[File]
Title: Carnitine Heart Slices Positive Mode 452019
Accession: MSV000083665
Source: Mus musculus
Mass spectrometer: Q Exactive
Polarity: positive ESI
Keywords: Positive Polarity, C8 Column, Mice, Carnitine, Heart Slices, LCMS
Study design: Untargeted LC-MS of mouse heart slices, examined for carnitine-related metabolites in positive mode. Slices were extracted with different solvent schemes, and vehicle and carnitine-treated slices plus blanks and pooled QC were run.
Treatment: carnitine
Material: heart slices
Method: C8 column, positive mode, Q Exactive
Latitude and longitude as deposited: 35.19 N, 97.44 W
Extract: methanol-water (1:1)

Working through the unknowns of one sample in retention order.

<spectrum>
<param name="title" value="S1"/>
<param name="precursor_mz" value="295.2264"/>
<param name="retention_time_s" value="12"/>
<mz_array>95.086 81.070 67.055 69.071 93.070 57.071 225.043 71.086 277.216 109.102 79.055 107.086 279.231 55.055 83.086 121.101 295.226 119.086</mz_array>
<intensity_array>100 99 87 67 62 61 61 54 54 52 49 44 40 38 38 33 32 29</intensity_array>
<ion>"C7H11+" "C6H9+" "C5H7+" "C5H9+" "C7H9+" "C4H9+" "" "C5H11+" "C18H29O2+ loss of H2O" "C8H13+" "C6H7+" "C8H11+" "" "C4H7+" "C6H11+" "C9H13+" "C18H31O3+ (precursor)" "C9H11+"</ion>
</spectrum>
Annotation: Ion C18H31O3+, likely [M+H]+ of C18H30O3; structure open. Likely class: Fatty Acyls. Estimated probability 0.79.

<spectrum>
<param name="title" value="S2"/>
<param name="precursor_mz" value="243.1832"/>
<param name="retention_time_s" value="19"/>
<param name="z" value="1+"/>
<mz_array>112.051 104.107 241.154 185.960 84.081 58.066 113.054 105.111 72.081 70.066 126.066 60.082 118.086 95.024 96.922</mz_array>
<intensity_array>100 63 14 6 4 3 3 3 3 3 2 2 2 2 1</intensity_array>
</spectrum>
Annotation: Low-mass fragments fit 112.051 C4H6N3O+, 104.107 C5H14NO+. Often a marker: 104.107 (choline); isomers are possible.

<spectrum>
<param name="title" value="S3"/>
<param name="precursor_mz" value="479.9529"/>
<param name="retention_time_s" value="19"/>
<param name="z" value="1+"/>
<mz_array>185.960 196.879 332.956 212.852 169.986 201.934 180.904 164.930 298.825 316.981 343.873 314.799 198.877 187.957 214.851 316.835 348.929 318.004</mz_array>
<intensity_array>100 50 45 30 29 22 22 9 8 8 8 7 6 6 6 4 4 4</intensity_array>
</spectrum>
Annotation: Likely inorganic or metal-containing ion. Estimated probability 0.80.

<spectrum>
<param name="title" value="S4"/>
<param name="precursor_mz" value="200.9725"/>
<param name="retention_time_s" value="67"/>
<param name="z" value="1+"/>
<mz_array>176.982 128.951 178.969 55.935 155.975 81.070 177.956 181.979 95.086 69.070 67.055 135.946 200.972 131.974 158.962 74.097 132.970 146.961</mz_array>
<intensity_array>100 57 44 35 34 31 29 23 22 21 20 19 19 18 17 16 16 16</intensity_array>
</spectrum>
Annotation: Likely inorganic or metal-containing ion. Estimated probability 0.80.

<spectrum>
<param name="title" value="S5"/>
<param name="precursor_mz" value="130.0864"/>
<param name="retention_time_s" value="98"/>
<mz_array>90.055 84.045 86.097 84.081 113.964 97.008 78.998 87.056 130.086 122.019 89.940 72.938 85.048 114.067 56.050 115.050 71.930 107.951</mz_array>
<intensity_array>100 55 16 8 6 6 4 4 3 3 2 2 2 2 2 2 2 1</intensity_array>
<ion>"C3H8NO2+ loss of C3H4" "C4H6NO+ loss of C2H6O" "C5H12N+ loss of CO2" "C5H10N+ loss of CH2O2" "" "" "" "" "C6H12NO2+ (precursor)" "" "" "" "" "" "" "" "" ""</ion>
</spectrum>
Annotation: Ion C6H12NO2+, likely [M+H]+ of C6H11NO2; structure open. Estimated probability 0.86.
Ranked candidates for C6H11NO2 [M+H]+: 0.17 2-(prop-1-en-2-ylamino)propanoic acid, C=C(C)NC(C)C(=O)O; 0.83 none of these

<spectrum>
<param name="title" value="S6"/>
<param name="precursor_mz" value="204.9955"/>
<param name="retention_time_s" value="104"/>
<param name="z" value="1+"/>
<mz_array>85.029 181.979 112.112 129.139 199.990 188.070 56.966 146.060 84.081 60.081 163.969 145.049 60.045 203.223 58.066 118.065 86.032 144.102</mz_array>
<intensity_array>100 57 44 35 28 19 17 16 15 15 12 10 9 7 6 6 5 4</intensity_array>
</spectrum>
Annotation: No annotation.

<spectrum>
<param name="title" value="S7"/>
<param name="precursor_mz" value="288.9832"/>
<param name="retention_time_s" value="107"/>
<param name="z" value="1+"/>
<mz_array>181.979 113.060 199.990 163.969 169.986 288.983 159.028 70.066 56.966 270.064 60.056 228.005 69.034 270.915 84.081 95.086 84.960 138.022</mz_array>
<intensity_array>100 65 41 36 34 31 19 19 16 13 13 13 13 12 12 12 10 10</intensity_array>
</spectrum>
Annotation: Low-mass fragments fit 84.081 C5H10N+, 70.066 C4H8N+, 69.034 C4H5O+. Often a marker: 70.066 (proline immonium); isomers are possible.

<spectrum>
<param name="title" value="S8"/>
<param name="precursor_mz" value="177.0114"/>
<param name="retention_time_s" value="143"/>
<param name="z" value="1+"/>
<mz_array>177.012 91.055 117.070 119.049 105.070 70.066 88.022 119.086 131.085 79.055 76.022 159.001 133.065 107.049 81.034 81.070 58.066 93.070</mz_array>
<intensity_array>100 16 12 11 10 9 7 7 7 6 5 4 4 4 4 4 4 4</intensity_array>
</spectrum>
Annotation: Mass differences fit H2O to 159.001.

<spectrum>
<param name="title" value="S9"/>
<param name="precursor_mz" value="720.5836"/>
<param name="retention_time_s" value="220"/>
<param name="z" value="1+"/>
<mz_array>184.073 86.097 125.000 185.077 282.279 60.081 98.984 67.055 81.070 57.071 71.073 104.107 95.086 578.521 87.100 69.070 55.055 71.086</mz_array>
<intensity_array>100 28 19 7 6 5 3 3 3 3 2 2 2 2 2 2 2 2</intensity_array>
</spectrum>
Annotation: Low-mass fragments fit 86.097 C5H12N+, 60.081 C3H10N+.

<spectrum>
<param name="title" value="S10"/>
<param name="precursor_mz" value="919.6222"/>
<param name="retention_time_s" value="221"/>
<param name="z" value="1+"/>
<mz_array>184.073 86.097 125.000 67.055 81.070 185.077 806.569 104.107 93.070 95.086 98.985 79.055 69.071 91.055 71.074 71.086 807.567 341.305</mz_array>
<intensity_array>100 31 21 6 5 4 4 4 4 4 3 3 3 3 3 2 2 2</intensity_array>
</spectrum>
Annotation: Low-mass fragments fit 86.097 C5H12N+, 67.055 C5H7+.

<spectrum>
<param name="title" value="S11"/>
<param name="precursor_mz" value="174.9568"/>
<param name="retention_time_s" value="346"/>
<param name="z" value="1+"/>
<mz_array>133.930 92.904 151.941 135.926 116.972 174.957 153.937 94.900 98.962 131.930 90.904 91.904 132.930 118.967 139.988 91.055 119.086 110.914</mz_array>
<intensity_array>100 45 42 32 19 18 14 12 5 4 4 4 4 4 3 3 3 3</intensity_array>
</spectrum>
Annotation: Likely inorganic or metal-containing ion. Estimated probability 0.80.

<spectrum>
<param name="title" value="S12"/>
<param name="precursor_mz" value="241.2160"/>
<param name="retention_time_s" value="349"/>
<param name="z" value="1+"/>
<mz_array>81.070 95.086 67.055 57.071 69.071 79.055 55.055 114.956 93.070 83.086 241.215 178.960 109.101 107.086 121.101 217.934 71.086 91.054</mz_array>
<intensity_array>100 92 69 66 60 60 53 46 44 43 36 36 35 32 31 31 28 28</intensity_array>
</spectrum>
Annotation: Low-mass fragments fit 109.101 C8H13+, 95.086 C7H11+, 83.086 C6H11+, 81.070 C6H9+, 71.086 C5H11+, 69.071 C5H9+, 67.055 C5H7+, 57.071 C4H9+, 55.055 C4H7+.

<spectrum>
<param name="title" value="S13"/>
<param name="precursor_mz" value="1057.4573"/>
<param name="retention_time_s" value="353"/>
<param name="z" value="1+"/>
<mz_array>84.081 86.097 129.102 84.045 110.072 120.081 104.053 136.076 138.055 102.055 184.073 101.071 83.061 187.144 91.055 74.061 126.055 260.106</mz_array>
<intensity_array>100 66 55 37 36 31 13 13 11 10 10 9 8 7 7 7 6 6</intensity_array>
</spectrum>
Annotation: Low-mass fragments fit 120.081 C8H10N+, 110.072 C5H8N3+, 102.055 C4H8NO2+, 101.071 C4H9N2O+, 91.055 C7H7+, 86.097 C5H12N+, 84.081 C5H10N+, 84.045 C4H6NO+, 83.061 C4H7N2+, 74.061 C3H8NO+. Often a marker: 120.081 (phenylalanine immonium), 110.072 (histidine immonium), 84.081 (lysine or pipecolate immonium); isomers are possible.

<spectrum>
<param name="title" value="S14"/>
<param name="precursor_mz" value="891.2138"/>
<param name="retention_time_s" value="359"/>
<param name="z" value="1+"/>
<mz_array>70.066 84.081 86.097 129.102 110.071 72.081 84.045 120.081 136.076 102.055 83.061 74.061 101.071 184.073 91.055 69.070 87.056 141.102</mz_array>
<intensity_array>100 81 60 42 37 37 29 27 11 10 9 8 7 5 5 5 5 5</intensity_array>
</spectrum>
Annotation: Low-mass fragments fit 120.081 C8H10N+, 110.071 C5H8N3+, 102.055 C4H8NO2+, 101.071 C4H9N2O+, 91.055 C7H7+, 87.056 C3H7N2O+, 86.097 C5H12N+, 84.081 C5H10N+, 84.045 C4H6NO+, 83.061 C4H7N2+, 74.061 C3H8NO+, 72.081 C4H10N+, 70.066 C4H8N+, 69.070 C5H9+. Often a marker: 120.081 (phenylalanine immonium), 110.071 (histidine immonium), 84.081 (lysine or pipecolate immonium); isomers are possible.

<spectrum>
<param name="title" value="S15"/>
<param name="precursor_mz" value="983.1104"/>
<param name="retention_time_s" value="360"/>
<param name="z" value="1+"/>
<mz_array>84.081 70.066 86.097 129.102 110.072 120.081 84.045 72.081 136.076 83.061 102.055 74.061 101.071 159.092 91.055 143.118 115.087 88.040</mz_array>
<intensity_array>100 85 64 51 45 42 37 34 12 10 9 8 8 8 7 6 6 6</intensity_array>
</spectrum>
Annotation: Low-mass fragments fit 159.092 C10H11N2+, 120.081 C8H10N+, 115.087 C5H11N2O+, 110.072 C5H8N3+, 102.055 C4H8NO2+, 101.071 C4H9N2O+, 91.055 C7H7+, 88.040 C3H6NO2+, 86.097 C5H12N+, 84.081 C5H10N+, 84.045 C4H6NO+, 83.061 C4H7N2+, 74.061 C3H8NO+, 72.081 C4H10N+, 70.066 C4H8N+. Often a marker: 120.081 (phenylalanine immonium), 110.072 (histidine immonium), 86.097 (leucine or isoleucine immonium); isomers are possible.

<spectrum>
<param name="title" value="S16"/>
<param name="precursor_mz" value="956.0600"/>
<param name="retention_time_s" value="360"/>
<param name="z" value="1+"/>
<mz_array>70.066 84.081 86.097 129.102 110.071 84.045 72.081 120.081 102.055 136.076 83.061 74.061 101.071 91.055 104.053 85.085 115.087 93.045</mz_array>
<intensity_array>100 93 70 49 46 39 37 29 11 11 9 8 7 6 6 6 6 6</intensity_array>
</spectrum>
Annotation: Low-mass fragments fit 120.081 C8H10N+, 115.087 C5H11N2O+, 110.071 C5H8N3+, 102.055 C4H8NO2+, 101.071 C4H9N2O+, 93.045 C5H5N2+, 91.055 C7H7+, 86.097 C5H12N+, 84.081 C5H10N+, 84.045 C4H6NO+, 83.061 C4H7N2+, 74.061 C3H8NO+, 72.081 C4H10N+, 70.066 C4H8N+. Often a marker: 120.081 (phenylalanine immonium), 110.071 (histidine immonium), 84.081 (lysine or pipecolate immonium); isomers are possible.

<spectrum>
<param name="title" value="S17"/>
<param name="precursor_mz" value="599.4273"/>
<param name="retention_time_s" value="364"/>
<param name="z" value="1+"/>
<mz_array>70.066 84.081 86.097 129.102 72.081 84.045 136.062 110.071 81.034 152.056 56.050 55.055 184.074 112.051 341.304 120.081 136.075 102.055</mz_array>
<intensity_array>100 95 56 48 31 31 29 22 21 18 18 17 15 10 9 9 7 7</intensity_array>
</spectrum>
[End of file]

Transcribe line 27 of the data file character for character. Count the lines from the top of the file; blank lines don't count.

<param name="z" value="1+"/>